Expectations have been building for the FY 2020 defense budget request, a budget that acting secretary of defense Shanahan has called the “masterpiece.” As the Office of Management and Budget (OMB) works on finalizing the request, experts from the CSIS International Security Program outline what to look for in the FY 2020 defense budget.
A group of reformers in both Congress and the executive branch have a common diagnosis of the Department of Defense’s (DoD) weapon system acquisition process: it is too slow and rigid. The DoD News coverage of Undersecretary for Research and Engineering Mike Griffin’s comments this past April succinctly summarize this concern: Download full report “The…
The notion of “requirements” is deeply embedded in military jargon and decision-making processes. But the notion of “requirements” has two perverse effects. The first is that it encourages advocates to ask for maximum capabilities. The second is that it sets goals without a sense of trade-offs. The term should be abolished.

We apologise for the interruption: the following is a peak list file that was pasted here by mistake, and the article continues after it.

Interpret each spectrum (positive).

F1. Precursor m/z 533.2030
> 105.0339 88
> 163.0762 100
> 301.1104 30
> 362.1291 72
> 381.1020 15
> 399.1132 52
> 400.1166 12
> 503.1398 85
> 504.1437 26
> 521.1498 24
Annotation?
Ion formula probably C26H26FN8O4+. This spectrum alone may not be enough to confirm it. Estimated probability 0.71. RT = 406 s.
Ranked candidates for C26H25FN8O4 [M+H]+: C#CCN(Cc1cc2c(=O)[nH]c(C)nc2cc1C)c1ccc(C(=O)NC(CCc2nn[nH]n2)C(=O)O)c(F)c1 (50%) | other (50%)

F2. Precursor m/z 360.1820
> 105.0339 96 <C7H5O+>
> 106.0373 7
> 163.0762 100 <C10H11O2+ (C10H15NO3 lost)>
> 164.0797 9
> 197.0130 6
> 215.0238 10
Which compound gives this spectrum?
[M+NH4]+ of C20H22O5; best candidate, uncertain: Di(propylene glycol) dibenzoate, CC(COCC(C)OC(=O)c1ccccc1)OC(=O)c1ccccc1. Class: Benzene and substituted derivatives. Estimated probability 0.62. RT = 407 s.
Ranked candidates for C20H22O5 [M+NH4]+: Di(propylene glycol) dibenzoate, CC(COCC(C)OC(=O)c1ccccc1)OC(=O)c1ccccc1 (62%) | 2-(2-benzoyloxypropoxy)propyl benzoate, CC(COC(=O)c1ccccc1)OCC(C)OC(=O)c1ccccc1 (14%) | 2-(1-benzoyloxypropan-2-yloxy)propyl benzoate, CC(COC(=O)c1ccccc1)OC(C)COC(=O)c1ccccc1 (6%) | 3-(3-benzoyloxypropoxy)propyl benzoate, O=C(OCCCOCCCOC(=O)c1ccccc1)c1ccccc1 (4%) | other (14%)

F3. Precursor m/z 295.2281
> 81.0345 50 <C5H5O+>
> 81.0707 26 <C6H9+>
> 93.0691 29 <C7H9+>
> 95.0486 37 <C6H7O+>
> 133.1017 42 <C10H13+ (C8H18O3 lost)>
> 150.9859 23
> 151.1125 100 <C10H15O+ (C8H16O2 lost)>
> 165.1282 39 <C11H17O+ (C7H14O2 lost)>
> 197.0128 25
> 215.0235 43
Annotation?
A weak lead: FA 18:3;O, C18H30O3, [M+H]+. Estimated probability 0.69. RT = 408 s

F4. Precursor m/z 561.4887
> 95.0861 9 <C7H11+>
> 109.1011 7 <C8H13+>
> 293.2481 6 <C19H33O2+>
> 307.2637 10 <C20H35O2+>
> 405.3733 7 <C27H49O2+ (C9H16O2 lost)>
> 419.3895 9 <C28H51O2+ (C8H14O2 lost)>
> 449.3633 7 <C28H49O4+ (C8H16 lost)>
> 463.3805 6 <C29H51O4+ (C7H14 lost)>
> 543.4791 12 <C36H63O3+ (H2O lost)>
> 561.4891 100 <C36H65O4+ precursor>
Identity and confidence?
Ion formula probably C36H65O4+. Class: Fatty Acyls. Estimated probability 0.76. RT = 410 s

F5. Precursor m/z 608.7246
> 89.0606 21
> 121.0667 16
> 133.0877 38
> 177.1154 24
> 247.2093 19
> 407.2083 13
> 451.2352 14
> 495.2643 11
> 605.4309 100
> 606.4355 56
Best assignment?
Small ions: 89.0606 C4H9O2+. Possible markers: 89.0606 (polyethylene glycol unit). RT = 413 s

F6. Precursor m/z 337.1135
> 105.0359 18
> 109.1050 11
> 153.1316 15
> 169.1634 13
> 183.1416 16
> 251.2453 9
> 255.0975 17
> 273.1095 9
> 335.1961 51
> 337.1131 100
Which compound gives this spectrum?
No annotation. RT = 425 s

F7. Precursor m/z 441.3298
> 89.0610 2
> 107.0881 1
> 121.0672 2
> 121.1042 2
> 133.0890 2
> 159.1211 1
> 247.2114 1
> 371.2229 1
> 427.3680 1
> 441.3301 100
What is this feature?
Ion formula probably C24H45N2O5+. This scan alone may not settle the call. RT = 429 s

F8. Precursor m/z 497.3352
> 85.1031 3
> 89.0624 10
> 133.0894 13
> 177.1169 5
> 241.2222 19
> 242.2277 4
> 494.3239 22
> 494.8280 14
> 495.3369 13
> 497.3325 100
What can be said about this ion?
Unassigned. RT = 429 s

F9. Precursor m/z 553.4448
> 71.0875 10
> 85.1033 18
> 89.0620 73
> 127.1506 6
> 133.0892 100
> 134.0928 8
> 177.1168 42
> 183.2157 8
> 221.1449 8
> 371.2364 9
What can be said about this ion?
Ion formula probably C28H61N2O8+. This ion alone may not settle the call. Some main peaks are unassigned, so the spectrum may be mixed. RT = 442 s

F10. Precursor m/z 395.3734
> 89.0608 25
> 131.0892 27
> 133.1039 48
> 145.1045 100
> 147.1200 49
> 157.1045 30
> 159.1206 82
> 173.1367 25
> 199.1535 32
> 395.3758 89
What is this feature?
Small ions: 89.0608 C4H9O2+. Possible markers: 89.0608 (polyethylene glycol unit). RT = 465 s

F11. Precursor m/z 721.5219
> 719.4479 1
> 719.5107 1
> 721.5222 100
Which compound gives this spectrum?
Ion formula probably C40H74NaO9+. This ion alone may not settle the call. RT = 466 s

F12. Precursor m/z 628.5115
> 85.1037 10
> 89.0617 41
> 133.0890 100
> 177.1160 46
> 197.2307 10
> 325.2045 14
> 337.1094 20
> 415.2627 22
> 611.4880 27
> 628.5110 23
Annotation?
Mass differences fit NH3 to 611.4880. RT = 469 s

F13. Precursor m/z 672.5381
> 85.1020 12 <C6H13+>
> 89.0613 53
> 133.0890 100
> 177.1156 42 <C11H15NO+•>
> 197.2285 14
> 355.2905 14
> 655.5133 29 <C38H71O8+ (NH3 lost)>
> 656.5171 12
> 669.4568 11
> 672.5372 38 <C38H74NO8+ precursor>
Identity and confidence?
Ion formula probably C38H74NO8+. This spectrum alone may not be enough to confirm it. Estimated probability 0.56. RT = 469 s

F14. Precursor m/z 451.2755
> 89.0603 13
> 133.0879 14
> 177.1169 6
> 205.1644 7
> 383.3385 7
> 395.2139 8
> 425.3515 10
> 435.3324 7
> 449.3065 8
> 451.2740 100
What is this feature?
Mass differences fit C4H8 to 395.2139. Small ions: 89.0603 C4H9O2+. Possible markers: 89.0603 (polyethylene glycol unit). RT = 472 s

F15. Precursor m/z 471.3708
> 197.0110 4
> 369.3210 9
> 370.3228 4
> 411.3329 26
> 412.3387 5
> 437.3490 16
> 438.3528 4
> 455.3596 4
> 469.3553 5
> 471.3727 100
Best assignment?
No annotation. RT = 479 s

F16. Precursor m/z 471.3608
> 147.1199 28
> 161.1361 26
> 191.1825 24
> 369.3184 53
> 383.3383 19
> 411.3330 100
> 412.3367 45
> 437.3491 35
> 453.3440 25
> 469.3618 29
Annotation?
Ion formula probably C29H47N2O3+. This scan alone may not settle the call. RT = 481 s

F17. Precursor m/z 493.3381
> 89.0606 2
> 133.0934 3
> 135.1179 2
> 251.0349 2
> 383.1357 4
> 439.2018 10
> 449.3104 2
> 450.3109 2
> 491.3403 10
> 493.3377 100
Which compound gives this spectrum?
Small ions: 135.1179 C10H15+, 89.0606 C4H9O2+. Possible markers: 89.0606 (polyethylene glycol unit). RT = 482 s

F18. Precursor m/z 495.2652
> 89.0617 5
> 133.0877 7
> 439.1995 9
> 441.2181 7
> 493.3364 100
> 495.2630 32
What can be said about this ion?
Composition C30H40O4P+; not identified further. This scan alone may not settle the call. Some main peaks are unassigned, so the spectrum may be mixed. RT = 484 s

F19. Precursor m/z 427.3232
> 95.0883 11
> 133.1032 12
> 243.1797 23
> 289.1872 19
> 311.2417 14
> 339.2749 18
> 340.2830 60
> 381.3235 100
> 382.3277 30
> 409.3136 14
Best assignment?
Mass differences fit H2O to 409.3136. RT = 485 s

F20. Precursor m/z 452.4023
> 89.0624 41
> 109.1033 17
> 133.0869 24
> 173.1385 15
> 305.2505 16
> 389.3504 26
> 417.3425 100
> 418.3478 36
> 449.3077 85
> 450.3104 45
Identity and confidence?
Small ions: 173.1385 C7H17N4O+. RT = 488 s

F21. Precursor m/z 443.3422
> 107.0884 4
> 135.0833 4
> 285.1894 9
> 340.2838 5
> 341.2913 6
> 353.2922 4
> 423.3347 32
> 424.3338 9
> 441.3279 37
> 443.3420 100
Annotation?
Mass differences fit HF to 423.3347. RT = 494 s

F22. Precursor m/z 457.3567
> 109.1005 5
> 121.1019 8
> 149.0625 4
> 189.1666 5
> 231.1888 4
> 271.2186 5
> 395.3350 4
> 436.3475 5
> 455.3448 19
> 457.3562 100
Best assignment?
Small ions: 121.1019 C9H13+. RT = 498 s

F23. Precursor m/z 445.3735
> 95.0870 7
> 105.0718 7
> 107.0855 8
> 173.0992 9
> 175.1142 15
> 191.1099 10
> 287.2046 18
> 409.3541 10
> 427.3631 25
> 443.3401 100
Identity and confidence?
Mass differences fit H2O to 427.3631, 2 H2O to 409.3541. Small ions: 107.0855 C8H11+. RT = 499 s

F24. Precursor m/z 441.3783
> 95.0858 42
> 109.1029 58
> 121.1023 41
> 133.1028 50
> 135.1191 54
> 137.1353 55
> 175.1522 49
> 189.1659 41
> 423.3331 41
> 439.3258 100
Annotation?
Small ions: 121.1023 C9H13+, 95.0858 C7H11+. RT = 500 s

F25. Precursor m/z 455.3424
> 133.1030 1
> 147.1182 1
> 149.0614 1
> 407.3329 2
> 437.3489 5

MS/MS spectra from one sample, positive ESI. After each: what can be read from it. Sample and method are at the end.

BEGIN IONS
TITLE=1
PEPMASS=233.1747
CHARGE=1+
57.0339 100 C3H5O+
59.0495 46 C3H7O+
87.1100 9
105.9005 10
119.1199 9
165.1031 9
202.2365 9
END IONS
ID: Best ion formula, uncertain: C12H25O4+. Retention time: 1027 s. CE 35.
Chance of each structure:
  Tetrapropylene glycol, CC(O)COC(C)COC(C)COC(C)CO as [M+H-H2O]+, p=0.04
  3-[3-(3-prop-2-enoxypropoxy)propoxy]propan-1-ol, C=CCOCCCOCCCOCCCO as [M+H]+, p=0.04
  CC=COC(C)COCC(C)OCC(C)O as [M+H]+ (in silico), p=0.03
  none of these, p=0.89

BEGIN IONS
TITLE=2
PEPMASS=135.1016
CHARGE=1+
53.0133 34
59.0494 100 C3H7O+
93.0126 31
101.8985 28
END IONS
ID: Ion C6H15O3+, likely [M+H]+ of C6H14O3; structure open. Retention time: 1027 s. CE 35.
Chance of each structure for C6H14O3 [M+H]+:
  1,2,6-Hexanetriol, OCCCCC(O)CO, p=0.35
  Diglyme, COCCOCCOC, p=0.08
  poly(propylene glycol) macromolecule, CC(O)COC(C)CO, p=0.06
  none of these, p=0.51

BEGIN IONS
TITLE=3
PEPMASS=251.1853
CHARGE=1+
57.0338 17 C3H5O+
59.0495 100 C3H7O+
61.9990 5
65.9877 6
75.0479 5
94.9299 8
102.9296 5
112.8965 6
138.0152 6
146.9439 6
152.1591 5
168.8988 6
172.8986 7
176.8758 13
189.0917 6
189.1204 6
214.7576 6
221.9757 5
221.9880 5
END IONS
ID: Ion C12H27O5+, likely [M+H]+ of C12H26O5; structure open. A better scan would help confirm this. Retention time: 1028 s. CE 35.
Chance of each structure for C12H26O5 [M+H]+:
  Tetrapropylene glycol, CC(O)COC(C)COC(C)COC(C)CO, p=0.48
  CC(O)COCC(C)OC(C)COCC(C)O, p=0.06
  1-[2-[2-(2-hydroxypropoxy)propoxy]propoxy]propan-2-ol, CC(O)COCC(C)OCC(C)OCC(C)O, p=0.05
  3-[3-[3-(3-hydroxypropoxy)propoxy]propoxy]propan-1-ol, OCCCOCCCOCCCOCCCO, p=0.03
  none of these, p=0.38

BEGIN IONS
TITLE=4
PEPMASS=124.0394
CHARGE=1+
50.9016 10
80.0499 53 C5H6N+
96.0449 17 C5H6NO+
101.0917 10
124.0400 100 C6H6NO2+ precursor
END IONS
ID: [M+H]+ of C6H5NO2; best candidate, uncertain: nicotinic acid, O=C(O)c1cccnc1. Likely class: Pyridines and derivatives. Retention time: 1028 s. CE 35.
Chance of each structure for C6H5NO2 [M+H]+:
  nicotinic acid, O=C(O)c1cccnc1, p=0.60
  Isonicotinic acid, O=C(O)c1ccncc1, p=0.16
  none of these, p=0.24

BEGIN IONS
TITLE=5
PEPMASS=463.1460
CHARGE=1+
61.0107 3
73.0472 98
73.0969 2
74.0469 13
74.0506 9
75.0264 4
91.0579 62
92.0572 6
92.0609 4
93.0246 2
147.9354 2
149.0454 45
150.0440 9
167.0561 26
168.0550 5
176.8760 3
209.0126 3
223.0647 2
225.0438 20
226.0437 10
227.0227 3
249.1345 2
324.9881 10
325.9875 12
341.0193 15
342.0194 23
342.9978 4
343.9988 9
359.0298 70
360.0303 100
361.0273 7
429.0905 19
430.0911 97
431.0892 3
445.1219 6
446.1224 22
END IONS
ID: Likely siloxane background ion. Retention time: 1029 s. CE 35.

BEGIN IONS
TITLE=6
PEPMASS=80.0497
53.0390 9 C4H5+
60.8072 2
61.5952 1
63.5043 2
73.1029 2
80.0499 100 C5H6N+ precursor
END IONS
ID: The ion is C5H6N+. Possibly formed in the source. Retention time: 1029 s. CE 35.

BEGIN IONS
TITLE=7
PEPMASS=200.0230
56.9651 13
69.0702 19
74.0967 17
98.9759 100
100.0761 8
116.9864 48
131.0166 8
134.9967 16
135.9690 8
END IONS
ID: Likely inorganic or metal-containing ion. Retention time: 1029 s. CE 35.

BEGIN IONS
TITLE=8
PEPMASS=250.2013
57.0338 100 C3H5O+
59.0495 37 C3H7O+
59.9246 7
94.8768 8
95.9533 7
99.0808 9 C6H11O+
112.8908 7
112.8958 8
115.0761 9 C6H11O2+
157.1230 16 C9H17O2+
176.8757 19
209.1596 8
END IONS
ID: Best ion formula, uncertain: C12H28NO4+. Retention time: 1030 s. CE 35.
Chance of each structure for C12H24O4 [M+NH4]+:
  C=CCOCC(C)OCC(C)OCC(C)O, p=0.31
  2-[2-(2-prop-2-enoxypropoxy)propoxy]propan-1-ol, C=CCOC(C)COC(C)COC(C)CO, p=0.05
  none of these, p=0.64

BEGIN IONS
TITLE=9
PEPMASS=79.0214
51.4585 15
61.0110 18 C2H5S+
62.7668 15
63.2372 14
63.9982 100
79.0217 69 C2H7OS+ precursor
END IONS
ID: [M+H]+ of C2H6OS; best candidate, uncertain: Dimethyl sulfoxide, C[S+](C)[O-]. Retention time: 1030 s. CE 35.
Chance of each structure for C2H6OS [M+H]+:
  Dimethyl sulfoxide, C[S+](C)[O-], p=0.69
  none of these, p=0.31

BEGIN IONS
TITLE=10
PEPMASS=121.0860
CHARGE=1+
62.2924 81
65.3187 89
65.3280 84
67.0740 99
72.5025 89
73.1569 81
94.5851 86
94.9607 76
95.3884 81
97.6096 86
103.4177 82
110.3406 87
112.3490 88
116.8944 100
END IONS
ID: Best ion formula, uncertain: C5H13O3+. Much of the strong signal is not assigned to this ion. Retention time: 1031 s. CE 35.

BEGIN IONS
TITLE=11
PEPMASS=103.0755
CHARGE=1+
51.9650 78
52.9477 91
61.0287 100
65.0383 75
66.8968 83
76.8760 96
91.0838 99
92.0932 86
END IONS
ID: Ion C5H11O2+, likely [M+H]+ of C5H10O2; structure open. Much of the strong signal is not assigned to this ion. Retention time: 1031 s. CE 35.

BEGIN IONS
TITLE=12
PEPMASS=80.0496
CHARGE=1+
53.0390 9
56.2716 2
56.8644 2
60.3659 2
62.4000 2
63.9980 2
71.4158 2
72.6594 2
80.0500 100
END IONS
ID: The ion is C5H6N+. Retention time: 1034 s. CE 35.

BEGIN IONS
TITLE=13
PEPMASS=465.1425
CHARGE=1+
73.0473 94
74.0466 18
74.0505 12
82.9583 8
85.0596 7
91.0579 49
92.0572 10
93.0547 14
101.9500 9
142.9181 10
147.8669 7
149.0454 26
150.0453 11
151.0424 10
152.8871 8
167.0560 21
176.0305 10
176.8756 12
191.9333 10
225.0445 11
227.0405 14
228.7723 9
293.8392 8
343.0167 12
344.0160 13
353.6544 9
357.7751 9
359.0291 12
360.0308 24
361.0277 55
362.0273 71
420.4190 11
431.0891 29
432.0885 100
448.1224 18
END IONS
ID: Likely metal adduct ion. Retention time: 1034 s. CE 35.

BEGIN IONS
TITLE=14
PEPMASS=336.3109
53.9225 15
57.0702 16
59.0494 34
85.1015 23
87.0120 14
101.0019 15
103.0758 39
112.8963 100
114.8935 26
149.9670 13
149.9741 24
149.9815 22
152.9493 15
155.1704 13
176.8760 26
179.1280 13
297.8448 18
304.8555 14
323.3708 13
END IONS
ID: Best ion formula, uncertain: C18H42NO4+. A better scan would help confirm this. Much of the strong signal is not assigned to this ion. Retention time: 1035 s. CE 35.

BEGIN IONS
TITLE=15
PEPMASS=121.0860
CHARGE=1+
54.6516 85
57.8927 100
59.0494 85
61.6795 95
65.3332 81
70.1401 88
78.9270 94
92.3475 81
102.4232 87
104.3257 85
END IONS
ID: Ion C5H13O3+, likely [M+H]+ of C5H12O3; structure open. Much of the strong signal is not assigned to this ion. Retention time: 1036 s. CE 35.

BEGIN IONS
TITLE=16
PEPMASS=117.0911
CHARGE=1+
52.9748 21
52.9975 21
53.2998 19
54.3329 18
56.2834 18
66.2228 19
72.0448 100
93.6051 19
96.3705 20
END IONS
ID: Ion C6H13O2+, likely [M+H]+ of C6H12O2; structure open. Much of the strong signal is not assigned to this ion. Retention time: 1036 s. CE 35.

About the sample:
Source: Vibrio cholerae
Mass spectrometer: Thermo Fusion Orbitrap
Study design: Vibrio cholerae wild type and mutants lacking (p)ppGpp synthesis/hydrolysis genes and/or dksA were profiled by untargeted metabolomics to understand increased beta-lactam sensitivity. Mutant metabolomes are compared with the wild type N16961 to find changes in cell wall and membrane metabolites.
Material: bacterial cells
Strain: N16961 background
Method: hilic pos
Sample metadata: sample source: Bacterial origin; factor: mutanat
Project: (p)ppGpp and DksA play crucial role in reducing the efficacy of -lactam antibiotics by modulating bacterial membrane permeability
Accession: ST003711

It’s bipartisan Washington gospel that America’s private sector will deliver the innovation the country needs. However, at the front-end of an era of rapid, disruptive technological change in which global competition is heating up, such expectation is increasingly a bad idea without a far more strategic, centralized, and White House-driven approach to the challenges ahead.
The industrial base review coupled with policy and strategy documents gives DoD and its inter-agency network a great deal of homework for the upcoming year. While it is clear that the Department will be rigorously working toward supporting and reinvigorating industries as well as deeply engaging with its partners and allies, it will have to overcome the challenge of the competing interests associated with these two core strategic goals.
Acquisition Trends 2018: Defense Contract Spending Bounces Back analyzes the current state of affairs in defense contracting at a time when the defense acquisition system sits at an inflection point. Defense contracting has rebounded these past two years, but there are unanswered questions about continued defense budget growth and the long-term effects of the last few years’ acquisition reform efforts.
The NDS issues an urgent call to action to a community—the National Security Innovation Base—that has never been called out so explicitly before. The strategy calls upon the National Security Innovation Base to gear up for a “long-term strategic competition” to maintain DoD’s technological advantage. Significantly, the strategy states that the accelerating pace and increasingly commercial nature of technological advancement will require the National Security Innovation Base to adopt “changes to industry culture, investment sources, and protection.”